Tuesday, September 5th 2017

Intel Skylake-X HCC CPU Delidded by Der8auer, also not Soldered

Overclocking poster-boy Der8auer has seemingly gotten his hands on some early samples of Intel's Skylake-X high core count (HCC)HEDT CPUs. The upcoming 12 to 18-core enthusiast-class CPUs are being launched on the same X299 platform on socket LGA 2066 that Intel has already launched 4 (Kaby Lake-X), 6, 8 and 10-core parts already, and are supposed to bring Intel towards a level playing field - and then some - with competitor AMD's Threadripper CPUs, which boast of up to 16 cores.

From this delidding process with Der8auer's own delidding tool, Delid-Die-Mate-X, seems to result a die that is much larger - as expected - than Intel's 10-core i9-7900X. At the same time, it seems that Intel is still opting, again, for not soldering its enthusiast-targeted CPUs, which would result in better temperatures and, potentially, overclocking potential. The fact that Der8auer managed to delid the i9-7920X and didn't recommend against doing it likely means that there is minimal risk of damaging your CPU while subjecting it to this process. This is something the renowned overclocker did do when he recommended that users shouldn't delid their Ryzen or Threadripper CPUs looking for better temperatures, since the fact that these were soldered would likely result in both catastrophic damage and a much diminished chance of operating temperatures improvement through the application of special purpose thermal compounds. The Facebook post from Der8auer with the delidded 7920X likely serves as an appetizer for an upcoming delid video on YouTube, as has been the overclocker's MO.

Sources: Der8auer's Facebook, via Overclock 3D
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171 Comments on Intel Skylake-X HCC CPU Delidded by Der8auer, also not Soldered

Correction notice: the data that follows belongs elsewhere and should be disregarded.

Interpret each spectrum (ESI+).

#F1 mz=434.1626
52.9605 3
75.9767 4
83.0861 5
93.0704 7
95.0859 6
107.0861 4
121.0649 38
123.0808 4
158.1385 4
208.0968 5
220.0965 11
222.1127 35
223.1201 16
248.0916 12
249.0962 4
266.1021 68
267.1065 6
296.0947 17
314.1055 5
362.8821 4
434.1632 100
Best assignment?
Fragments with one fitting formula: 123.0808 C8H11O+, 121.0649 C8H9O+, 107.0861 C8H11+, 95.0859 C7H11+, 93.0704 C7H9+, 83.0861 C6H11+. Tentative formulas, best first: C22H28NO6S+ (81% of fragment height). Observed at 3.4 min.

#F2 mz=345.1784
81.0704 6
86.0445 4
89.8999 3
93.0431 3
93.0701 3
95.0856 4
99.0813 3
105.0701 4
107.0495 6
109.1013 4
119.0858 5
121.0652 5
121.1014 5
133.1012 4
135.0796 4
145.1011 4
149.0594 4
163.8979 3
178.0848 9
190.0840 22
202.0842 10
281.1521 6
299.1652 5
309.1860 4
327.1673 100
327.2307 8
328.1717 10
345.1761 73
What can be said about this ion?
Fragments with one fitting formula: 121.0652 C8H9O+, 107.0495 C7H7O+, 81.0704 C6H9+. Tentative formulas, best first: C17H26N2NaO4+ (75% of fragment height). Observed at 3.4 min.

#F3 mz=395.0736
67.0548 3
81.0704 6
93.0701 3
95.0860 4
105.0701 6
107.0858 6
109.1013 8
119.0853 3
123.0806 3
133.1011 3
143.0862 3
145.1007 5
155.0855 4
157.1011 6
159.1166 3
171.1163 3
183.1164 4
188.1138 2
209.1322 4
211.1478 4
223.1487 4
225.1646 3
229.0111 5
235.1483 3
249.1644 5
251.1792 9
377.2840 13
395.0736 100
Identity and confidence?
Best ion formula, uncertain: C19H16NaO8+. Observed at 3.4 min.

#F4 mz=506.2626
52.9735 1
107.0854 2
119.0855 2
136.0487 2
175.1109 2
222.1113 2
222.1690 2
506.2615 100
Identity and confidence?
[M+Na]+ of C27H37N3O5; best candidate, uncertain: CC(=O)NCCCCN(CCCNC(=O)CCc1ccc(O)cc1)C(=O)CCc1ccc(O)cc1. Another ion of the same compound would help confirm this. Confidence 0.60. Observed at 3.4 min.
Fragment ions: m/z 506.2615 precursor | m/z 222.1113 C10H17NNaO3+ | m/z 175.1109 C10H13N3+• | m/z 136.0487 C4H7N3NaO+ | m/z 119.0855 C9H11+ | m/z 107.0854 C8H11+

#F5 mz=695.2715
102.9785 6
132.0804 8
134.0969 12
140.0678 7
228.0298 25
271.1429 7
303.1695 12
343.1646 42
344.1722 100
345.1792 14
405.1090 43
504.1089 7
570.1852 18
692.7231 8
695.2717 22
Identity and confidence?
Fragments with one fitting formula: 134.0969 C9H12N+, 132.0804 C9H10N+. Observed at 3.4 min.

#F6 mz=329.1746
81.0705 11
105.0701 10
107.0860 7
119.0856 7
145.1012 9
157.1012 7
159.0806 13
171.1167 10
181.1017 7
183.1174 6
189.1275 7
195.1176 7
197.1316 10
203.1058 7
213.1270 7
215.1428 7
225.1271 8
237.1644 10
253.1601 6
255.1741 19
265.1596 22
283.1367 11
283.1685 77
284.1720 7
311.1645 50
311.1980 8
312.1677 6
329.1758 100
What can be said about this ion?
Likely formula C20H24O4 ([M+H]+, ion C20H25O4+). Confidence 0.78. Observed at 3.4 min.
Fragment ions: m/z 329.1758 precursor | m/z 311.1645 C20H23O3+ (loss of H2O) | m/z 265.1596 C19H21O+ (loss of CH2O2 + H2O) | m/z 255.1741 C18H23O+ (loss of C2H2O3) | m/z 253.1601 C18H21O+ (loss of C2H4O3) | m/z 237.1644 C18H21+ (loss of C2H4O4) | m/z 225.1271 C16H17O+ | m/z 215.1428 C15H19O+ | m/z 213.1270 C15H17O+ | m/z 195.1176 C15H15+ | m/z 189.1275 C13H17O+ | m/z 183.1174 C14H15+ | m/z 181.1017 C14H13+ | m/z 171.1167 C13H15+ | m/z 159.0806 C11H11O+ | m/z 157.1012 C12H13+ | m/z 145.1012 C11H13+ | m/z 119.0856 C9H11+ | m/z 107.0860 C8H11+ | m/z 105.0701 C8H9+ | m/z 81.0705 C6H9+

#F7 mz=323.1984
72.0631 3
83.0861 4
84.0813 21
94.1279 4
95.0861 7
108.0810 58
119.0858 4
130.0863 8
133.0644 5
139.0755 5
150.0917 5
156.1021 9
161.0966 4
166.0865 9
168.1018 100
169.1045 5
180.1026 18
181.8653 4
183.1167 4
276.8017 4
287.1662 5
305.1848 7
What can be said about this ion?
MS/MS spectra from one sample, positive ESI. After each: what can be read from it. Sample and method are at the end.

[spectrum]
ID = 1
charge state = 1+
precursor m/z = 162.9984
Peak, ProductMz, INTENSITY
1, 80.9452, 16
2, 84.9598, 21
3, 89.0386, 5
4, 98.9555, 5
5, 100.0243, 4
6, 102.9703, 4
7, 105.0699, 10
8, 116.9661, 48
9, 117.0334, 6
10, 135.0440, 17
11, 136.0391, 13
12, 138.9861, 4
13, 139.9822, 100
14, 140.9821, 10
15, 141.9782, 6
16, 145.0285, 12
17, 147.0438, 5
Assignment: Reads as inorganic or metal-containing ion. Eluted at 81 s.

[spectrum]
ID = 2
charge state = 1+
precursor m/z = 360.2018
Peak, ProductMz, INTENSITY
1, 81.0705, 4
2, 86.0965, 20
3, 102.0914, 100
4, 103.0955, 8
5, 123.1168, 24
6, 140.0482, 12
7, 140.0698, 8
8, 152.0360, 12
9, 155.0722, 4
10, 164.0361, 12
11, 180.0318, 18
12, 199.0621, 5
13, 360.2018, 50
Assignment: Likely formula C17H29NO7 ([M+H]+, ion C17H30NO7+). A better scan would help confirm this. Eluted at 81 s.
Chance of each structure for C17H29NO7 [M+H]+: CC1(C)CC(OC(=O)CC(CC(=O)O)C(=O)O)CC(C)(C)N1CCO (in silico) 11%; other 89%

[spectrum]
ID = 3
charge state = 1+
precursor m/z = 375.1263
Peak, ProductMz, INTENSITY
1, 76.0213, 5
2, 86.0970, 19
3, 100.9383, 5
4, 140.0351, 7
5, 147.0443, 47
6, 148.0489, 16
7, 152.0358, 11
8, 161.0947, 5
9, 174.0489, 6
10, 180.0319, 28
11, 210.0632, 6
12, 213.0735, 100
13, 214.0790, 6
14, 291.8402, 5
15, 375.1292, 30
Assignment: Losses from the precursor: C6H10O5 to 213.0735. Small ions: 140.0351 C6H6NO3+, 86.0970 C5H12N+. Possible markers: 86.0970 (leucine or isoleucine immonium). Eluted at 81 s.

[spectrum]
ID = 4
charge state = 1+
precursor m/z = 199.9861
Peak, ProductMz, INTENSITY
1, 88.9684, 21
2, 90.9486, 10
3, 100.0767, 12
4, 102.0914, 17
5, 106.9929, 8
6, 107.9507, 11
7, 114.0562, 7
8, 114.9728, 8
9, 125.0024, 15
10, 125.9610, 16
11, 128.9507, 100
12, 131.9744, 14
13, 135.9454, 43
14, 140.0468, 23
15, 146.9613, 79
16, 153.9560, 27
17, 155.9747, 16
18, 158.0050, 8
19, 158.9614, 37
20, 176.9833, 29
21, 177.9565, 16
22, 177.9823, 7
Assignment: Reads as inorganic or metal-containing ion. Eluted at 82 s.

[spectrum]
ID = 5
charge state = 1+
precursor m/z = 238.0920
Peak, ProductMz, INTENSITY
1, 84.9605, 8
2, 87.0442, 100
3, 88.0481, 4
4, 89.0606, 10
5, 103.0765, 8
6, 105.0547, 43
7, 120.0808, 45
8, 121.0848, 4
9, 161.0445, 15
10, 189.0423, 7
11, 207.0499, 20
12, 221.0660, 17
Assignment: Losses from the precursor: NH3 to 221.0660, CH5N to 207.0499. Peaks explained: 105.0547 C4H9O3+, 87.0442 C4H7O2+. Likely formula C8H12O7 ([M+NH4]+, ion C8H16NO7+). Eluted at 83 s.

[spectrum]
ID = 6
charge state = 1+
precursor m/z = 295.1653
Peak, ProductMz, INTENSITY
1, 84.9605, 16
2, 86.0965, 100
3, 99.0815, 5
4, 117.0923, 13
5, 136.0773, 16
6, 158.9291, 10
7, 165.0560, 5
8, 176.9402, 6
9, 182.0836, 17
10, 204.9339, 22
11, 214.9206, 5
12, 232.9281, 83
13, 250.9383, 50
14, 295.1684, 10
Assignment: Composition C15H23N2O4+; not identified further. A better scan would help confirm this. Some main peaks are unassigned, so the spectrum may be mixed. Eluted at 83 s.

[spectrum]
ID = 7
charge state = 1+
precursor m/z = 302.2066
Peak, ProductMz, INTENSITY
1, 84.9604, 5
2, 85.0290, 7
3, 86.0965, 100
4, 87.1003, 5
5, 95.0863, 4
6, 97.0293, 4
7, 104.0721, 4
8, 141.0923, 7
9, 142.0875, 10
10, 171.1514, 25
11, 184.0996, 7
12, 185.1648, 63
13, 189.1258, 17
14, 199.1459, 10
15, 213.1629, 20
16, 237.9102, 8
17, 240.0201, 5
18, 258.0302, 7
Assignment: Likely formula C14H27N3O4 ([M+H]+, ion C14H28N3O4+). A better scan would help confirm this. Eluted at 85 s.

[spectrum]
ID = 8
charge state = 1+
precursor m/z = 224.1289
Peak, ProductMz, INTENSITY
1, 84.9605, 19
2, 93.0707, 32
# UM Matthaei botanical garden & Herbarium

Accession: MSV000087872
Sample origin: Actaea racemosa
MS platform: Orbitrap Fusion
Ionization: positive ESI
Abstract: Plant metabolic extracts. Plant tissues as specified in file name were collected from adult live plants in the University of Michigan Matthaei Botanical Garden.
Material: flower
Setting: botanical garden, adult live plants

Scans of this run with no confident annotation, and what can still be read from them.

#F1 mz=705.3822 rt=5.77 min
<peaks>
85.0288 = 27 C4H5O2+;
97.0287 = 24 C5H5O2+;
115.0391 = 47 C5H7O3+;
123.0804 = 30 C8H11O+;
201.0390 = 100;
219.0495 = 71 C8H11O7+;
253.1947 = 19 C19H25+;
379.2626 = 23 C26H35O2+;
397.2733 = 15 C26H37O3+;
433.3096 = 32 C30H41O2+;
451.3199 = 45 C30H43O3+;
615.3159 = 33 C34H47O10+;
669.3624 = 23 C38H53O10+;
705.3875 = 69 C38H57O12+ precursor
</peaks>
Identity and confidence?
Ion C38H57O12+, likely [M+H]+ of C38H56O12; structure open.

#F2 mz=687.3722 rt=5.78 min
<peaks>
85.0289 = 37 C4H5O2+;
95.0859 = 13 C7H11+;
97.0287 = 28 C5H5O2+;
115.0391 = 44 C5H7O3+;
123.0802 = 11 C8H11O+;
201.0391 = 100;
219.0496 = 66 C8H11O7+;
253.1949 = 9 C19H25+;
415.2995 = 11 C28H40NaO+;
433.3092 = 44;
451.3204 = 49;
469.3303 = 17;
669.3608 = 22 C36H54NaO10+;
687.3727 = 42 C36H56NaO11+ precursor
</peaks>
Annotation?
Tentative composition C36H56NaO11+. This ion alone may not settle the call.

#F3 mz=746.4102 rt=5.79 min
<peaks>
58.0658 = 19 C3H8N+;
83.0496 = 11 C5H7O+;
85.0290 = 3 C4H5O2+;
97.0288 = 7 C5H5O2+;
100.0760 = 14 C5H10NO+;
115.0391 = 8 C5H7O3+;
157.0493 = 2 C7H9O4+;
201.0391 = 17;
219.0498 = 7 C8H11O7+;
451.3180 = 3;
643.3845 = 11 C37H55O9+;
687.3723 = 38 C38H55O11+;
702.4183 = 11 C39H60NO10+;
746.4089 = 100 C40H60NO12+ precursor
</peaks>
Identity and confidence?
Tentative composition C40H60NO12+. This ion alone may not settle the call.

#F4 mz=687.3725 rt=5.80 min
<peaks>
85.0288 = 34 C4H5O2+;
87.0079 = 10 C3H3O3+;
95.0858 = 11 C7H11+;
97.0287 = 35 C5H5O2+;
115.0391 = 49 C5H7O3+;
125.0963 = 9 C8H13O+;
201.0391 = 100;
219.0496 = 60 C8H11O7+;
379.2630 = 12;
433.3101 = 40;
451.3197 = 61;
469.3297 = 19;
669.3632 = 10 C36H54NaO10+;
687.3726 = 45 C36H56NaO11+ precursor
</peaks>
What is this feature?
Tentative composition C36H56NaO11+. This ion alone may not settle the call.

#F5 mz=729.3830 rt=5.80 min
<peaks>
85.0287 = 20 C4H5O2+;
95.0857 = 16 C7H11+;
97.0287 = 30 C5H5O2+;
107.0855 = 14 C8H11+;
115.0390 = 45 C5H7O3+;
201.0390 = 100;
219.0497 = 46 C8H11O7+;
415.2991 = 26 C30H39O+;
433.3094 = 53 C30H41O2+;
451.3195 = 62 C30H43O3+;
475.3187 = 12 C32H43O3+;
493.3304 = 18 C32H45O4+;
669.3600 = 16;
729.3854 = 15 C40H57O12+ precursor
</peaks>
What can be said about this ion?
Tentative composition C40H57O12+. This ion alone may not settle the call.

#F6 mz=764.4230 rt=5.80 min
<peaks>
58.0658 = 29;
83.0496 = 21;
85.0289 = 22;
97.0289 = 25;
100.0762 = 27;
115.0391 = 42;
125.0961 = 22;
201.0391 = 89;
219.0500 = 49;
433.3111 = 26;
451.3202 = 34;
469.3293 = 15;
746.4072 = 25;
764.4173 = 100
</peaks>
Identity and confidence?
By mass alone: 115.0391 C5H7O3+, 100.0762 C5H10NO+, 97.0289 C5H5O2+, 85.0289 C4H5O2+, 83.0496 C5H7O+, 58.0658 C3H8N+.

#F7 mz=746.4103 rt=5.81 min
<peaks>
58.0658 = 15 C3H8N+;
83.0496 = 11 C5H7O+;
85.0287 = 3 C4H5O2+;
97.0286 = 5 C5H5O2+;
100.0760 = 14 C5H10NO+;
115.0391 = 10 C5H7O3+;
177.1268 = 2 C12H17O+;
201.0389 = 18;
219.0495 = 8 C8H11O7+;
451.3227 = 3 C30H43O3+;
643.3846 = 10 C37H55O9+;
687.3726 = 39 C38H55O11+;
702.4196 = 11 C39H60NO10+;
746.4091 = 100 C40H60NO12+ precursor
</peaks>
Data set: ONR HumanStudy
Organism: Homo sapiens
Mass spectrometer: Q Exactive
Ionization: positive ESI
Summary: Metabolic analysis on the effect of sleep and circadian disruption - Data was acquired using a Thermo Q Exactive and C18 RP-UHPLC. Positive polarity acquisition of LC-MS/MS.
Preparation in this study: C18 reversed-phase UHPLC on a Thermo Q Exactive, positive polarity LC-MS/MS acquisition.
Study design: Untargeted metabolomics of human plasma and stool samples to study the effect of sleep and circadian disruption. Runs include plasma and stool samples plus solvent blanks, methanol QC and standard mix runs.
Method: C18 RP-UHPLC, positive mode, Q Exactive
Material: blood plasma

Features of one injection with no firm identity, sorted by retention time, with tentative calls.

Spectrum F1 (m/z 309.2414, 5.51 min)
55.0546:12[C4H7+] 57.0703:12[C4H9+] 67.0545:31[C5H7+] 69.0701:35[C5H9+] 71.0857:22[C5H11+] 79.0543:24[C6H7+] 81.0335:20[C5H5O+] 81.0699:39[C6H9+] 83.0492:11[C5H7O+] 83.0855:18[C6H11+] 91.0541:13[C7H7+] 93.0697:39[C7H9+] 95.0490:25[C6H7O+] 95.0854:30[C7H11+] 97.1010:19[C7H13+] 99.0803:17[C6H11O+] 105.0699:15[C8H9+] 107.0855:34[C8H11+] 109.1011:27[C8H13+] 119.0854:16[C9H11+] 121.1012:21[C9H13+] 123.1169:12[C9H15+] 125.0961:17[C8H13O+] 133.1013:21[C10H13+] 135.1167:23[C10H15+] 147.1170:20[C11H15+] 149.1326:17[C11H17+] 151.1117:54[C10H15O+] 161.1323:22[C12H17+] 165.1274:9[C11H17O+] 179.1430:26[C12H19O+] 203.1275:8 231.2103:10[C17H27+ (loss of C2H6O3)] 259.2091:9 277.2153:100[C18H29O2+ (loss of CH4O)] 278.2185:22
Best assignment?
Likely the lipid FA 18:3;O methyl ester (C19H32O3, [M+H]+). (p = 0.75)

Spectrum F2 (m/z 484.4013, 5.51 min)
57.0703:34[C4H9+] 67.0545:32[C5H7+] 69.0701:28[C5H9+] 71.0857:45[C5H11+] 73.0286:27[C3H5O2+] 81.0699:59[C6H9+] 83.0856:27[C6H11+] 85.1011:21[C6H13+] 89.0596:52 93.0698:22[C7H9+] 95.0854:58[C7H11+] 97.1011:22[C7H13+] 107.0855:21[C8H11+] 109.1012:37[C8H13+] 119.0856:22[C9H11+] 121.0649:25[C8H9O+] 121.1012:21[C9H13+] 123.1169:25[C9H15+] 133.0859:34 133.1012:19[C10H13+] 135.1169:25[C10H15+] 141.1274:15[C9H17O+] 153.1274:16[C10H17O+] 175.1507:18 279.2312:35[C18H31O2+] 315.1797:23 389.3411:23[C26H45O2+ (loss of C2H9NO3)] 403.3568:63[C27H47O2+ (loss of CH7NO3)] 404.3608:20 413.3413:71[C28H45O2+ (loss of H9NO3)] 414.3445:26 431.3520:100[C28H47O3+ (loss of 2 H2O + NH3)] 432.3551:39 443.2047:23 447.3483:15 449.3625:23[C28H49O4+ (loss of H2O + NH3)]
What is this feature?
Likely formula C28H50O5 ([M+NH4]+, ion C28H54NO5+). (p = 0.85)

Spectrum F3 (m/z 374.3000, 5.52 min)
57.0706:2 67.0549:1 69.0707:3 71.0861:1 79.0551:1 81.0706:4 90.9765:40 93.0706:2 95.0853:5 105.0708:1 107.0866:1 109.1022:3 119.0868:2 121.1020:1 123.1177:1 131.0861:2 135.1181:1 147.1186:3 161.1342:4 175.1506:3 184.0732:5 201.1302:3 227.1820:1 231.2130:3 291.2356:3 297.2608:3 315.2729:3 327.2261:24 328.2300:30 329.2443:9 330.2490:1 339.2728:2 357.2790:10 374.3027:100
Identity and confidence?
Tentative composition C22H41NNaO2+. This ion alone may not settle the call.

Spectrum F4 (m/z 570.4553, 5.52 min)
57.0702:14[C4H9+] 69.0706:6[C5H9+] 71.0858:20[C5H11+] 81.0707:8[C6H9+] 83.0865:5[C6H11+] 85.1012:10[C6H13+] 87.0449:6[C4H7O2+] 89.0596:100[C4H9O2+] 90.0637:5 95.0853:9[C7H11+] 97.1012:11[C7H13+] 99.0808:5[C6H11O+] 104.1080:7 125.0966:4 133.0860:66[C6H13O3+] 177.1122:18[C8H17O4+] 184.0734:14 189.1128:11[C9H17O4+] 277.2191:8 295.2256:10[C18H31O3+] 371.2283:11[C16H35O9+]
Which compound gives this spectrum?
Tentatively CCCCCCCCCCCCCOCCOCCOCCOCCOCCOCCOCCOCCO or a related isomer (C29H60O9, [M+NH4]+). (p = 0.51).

#1
cadaveca
My name is Dave
vega22 said:
you say that like you need a tool to do it, like it's the only way. i have done a couple with just a vice and piece of 2 by 4...i know plenty that have just used a craft knife.
SkyLake-X is a complicated CPU with a secondary PCB under the IHS that the IHS attaches to (IHS attaches to both PCBs). Using blades to remove the top is not as easy as other chips, which I have done countless times, been doing delids myself since SKT754.

I don't NEED a tool, you are right, but ensuring that I'm not wasting my time if I kill the CPU does add some security to doing it that I do need, yes, because of the aforementioned complexity. I don't want to accidentally pull the IHS, and then pull the smaller substrate with it.
Posted on Reply
#2
EarthDog
Is it really sub-optimal though? I mean, works fine at stock, and can handle some pretty beefy overclocking. Sure it may not be, 'the best' solution, so I guess by definition it isn't optimal, but, it really isn't holding much back, let's be honest here.

Certainly we would like to have seen 'optimal' TIM(solder), but, again, I can understand the market, most aren't overclocking #1, and #2, those that are overclocking 99% of them are not looking to max the chip out to the edge of stability (as dave said).

So, sure, sub optimal. But, its really not a big deal considering the big picture. It isn't something to be upset about, again considering the big picture and real world results with 'average joe' type cooling. Its like throwing in a raciing radiator in a car when nearly nobody uses that type of vehicle to race...it isn't a racecar. The capacity isn't needed. (yay for a likely failed car analogy!).
Posted on Reply
#3
9700 Pro
Th3pwn3r said:
Personally I think most of us should be able to afford a new build every year easily. That being said I just keep my machines together and just get all new stuff.
I think not. Pretty damn many are still kicking with Sandy Bridge to be honest. ;)

cadaveca said:
Actually, there IS a good reason... supplying power to 6 cores instead of 4 requires a different electrical pinout for the socket. It's not that current chipset is incompatible... it's the socket itself that is. You can't make circuits magically re-form themselves; at least, not yet.